While the play mechanics are right, the enemies and gameplay have a serious lack of variety. There are probably about 8 or 9 areas in the game, and you'll backtrack to them to complete different objectives. Enemies are rarely threatening as you're locked into one on one battle with them, even though they travel in squads. Multiple squads can come to attack you, and this is the only time you're truly vulnerable. For the most part, the other enemies sit back and politely wait. Some of them have powerful ranged weapons though, and they won't hesitate to use them.

The repetitive nature of the game would be a bigger problem, but it's about 5 hours long. There's not really many side quests to take on, either. Occasionally you'll get a prompt that a city is under attack, and you have to eliminate the enemy squads while being careful not to destroy buildings around you which contain civilians. There is no penalty or bonus for taking these missions or ignoring them. There's not really any out of the way power ups to obtain, either. Once you finish this game, you're basically done with it.

The art style of the game is very similar to what is seen in the designs of the Metal Gears in Metal Gear Solid. In addition to the similar art style, the game seems to run on the same engine as Metal Gear Solid 2 as well. Being an early PS2 game, the graphics are pretty impressive. They won't blow anyone away (and I doubt they did at the time, either), but the style is interesting enough that it's hard to be critical of some low resolution textures and other difficulties that early console cycle games face.

Back to those story segments real quick... the voice acting in this game is pretty awkward. Occasionally you can tell someone put some effort into getting into character, but for the most part it's unremarkable. The sound effects and music are excellent. While the music is excellent, it has the same problem of being repetitive that the levels have.

If I had bought Zone of the Enders for PlayStation 2 in 2001, I would've been very disappointed. Having paid $5 for it in 2014, I'm not really disappointed in the overall package. That being said, I'm not impressed either. When Zone of the Enders came out, I was nearly 11 years old and still a firm Nintendo fan who secretly longed for a Dreamcast and openly hated on Sony. Something about ZOE caught my eye, though. Maybe it was the odd title which suggested something ominous, or just the designs of the mechs. This game came out when every kid was going apeshit about giant robots. Toonami was airing all the Gundam it could, and let's face it; the best thing to come out of Japanese culture is giant robots and giant monsters.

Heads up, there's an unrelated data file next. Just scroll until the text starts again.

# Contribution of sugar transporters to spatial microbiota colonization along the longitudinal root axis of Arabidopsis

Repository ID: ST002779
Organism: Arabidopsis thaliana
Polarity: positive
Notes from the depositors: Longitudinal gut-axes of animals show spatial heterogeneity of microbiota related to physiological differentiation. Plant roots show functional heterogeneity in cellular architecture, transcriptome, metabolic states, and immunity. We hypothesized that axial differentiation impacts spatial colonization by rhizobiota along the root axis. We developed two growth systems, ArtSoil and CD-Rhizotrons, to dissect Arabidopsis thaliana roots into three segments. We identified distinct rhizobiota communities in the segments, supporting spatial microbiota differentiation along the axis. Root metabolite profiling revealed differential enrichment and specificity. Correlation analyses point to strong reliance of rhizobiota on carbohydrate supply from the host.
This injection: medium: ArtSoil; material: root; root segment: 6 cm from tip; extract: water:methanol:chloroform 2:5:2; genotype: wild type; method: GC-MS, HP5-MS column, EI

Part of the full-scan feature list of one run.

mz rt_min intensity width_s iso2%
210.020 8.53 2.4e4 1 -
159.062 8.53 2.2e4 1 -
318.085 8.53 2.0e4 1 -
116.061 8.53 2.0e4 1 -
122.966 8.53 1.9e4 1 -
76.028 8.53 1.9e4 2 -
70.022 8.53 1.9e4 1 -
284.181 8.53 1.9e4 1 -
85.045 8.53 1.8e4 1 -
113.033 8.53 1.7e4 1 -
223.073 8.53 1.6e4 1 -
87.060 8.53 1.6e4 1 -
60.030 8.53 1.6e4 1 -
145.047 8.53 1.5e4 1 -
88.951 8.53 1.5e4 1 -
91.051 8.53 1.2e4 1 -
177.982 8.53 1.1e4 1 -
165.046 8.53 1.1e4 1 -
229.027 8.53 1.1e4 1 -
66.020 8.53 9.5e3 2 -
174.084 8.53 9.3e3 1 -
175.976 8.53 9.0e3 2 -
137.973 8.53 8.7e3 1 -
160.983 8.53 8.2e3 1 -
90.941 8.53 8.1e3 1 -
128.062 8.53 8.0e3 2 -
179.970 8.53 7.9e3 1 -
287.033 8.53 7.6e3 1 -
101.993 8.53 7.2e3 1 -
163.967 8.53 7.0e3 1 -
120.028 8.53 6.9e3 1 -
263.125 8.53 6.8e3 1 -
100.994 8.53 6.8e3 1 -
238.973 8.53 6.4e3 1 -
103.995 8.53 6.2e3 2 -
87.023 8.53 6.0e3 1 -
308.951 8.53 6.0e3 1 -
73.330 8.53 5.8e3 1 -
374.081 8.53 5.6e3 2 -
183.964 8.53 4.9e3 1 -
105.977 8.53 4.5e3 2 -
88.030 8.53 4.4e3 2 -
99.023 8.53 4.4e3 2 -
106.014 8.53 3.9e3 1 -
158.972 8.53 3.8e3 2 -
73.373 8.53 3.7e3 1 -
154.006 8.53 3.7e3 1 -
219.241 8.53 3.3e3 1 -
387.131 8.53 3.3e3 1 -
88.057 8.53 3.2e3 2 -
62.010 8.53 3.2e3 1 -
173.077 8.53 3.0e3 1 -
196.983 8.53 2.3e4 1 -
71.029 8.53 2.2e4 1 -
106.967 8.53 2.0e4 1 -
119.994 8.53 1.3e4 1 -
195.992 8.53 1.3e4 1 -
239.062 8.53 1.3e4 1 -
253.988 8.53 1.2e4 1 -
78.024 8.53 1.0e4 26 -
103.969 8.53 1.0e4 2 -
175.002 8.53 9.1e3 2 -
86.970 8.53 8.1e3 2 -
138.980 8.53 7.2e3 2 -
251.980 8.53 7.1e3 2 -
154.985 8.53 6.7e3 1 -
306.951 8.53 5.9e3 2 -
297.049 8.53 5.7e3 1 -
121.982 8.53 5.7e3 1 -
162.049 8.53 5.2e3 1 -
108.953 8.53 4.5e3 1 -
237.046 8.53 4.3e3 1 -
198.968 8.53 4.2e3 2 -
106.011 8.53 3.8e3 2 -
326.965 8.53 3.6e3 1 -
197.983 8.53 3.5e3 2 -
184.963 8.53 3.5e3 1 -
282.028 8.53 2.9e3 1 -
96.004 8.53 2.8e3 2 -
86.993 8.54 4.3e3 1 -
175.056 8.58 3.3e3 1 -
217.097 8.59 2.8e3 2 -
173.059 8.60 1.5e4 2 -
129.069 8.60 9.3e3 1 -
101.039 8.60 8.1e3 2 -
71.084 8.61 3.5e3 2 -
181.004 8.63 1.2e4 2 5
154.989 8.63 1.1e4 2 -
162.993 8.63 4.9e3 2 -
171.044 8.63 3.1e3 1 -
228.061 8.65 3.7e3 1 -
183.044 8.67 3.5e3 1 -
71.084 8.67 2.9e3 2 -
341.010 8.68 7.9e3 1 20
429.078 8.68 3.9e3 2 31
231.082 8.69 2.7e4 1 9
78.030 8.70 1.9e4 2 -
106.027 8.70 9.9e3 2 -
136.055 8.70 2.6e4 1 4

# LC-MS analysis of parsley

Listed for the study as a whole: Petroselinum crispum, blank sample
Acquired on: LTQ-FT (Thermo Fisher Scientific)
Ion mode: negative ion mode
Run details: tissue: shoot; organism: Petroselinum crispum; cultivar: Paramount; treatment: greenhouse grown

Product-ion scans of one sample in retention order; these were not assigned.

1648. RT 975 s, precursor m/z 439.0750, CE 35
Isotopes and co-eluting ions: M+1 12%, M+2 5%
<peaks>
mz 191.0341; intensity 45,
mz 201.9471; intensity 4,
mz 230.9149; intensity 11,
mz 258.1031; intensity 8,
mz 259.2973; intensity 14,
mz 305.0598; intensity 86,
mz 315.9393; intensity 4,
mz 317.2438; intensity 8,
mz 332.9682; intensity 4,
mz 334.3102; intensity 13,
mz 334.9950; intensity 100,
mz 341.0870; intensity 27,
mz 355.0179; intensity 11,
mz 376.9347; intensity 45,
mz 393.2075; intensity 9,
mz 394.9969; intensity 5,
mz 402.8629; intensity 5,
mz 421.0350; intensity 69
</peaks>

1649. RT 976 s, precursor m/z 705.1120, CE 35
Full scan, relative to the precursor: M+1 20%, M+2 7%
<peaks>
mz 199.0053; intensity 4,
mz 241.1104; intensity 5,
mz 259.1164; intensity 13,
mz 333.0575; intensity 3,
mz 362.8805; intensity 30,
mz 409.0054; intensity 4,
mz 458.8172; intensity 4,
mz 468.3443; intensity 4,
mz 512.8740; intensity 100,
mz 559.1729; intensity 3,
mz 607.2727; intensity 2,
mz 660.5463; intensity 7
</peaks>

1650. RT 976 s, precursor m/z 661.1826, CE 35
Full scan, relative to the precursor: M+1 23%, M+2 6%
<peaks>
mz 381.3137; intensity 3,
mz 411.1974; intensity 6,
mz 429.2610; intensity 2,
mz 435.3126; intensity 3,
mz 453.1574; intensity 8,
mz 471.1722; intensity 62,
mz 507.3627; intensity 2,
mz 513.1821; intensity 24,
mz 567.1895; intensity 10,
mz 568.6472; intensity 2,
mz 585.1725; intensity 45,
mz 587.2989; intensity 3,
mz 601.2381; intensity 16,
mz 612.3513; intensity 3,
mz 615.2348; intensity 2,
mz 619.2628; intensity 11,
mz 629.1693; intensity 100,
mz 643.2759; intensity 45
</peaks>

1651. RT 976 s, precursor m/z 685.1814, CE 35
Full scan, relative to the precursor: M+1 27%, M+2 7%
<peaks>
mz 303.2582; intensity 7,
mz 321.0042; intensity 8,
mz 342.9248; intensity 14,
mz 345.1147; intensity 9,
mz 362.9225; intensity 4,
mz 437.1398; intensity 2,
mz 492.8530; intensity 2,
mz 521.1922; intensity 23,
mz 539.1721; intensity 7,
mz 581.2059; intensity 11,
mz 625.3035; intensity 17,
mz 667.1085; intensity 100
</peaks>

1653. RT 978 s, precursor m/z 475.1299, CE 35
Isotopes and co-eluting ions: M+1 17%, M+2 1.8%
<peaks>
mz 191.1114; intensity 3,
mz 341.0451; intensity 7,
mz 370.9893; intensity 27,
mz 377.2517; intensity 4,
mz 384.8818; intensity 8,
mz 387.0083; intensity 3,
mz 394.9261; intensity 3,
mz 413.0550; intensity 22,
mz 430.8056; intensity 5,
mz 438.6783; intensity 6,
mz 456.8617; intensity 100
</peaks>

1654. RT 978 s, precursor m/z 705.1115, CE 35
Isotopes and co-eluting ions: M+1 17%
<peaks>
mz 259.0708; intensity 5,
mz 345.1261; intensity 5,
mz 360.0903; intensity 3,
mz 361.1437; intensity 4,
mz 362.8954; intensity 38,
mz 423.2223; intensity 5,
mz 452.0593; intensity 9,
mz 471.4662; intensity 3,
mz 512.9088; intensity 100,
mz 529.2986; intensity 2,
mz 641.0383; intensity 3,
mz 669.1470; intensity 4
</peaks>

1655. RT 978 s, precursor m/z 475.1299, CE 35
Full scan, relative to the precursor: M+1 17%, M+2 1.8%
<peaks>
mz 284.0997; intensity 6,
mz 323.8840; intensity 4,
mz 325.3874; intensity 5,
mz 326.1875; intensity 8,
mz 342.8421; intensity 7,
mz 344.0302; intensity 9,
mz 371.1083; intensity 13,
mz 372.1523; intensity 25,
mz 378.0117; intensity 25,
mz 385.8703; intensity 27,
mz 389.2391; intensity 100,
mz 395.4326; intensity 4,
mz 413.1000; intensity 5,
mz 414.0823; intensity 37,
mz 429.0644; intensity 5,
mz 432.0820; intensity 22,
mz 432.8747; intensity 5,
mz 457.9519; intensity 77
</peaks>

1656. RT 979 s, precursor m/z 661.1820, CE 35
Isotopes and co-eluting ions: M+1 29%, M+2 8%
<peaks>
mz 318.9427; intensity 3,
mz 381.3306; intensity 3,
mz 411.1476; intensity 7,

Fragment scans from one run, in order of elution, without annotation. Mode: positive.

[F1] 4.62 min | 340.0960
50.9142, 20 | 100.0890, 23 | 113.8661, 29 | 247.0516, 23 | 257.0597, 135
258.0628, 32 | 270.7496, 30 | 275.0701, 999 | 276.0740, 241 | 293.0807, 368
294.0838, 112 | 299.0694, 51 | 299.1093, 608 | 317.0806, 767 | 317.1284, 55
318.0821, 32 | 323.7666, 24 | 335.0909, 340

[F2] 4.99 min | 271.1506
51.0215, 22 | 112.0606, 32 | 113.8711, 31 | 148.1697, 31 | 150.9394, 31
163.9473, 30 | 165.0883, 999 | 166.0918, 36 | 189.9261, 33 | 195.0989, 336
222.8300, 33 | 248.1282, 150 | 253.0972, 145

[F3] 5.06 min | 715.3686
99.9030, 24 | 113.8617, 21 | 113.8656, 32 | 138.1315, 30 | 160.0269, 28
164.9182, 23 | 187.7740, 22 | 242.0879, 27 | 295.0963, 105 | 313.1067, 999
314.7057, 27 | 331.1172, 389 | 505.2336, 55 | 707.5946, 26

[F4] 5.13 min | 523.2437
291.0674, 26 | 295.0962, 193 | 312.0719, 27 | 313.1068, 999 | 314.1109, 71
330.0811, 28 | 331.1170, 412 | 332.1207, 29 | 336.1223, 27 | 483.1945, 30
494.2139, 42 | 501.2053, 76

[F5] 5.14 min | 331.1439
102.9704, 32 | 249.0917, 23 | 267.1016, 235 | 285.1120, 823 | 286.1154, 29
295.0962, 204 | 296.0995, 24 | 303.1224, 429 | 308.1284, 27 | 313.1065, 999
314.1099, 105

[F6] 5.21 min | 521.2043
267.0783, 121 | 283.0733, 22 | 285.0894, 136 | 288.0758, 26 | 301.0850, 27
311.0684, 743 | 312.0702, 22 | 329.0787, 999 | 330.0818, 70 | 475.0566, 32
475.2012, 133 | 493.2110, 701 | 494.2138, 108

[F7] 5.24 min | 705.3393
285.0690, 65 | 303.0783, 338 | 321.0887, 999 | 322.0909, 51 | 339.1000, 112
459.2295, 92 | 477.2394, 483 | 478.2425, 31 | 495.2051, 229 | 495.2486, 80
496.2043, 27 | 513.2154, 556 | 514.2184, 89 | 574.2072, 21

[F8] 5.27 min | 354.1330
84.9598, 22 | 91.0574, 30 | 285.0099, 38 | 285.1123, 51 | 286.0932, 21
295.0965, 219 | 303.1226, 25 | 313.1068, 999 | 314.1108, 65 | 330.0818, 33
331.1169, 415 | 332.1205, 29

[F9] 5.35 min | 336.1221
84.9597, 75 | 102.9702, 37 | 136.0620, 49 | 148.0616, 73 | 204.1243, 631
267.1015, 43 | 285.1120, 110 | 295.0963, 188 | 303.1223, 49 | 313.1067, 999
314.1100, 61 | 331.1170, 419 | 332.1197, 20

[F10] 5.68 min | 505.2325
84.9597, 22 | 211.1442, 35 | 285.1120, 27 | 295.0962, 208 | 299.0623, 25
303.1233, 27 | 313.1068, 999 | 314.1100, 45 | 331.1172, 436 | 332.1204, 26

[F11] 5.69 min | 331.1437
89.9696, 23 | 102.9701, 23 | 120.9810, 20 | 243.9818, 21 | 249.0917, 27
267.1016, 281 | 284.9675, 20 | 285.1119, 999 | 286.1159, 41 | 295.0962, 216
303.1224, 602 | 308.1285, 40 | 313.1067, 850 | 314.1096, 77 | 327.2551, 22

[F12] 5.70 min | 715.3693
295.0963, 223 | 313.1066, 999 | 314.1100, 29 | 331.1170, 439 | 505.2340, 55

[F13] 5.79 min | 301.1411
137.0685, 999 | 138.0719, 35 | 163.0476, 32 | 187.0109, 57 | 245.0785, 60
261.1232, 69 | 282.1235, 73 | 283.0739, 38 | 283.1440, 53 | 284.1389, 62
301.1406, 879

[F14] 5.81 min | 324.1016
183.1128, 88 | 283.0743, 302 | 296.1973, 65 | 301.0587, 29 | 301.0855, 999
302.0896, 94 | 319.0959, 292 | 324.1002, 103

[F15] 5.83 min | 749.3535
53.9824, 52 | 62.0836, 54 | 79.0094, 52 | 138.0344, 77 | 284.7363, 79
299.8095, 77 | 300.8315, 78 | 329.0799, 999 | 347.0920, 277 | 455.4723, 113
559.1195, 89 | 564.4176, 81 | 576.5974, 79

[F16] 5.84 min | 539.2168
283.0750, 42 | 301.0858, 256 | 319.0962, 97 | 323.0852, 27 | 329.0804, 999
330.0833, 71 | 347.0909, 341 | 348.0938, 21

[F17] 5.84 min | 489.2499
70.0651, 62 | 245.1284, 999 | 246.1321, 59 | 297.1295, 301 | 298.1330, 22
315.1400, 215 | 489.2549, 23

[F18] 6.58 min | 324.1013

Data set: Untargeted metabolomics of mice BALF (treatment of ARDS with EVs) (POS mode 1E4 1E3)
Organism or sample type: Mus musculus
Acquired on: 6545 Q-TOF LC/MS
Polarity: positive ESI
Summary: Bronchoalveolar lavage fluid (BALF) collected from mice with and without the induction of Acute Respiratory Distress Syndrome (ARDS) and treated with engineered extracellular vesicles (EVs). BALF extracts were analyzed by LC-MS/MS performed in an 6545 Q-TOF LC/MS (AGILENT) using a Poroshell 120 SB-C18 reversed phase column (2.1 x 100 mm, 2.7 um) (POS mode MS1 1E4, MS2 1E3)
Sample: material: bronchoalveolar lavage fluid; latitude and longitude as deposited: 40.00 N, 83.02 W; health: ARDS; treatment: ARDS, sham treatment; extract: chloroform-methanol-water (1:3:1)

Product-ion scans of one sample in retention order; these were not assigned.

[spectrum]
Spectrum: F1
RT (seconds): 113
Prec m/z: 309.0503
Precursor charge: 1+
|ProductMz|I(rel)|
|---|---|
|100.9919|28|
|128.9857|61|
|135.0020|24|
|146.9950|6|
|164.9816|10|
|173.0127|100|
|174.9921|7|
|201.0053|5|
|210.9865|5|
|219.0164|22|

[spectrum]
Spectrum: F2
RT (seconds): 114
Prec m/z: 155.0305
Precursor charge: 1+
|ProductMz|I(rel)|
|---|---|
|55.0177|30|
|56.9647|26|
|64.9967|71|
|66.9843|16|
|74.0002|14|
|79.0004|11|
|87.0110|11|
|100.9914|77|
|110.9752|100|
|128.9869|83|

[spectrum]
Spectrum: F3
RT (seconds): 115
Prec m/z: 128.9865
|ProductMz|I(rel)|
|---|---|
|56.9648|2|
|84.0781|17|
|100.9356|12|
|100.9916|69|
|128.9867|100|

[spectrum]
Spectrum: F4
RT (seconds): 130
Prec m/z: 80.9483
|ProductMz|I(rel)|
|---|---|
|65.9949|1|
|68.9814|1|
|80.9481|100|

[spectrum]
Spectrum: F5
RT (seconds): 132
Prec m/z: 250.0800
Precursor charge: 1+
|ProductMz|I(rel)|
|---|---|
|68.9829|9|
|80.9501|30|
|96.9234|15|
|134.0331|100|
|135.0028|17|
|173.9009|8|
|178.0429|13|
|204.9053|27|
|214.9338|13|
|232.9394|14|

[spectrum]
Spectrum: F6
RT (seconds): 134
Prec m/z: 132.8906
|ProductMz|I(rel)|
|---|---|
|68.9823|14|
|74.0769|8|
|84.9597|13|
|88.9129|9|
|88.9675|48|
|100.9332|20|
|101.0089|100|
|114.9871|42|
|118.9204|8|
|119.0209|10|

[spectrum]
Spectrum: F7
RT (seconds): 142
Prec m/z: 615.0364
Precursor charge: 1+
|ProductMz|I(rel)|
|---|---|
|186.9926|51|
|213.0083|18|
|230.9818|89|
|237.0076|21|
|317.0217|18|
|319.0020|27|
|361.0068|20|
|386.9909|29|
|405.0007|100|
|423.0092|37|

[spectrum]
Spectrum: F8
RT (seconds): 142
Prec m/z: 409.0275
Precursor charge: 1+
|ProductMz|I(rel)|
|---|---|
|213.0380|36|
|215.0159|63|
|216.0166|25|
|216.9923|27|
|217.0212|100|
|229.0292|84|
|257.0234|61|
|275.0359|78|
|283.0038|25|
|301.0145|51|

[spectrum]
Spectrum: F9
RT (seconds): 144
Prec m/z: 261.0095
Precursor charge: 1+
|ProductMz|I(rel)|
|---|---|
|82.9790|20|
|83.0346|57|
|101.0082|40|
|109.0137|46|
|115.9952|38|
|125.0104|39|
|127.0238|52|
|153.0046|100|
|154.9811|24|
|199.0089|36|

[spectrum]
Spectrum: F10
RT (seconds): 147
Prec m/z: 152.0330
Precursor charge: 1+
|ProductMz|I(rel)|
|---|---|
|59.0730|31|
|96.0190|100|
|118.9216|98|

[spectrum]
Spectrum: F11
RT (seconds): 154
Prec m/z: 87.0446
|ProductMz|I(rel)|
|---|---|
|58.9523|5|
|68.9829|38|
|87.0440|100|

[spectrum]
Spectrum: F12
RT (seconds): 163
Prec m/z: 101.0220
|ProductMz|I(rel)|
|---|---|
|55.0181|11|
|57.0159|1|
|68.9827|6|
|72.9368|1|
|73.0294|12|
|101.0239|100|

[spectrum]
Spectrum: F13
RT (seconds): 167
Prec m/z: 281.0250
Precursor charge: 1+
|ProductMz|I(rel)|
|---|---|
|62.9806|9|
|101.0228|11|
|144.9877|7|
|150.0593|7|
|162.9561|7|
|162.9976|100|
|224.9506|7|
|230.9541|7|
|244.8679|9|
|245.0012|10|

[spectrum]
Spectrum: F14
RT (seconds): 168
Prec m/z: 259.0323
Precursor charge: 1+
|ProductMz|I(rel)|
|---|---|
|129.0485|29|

Finally getting to play it 13 years later, I was very impressed with the gameplay. The story? Ludicrously silly. I can't really figure out why it was rated mature either. The only thing I can guess is that it's because it included the Metal Gear Solid 2 demo.

On one final note before I give the game a review score and seal the deal... I wouldn't recommend buying the Zone of the Enders HD collection. It hasn't dropped in price much (I see it still hanging in the neighborhood of $30), and you can easily get Zone of the Enders and Zone of the Enders: The 2nd Runner for under $30. In fact, you can probably get them both for $15. Sure, the HD collection will run at a higher resolution, but all of the HD collections I've seen haven't really done any work on the textures... giving you the exact same game, at a higher resolution. So, if you have a PS2 you can buy both games for $15 and pick up a component cable for $5 and enjoy something very similar. Granted, the PS2 will only output 480p for most games, but 480p will still look way better than using 480i over a composite cable. Besides the price difference, there won't be any slowdown or changes in the gameplay due to hardware or controller differences.

So, how do you sum up Zone of the Enders? It's an average game that does a few things extraordinarily well. Which means that I'm very much looking forward to getting my hands on Zone of the Enders: The 2nd Runner.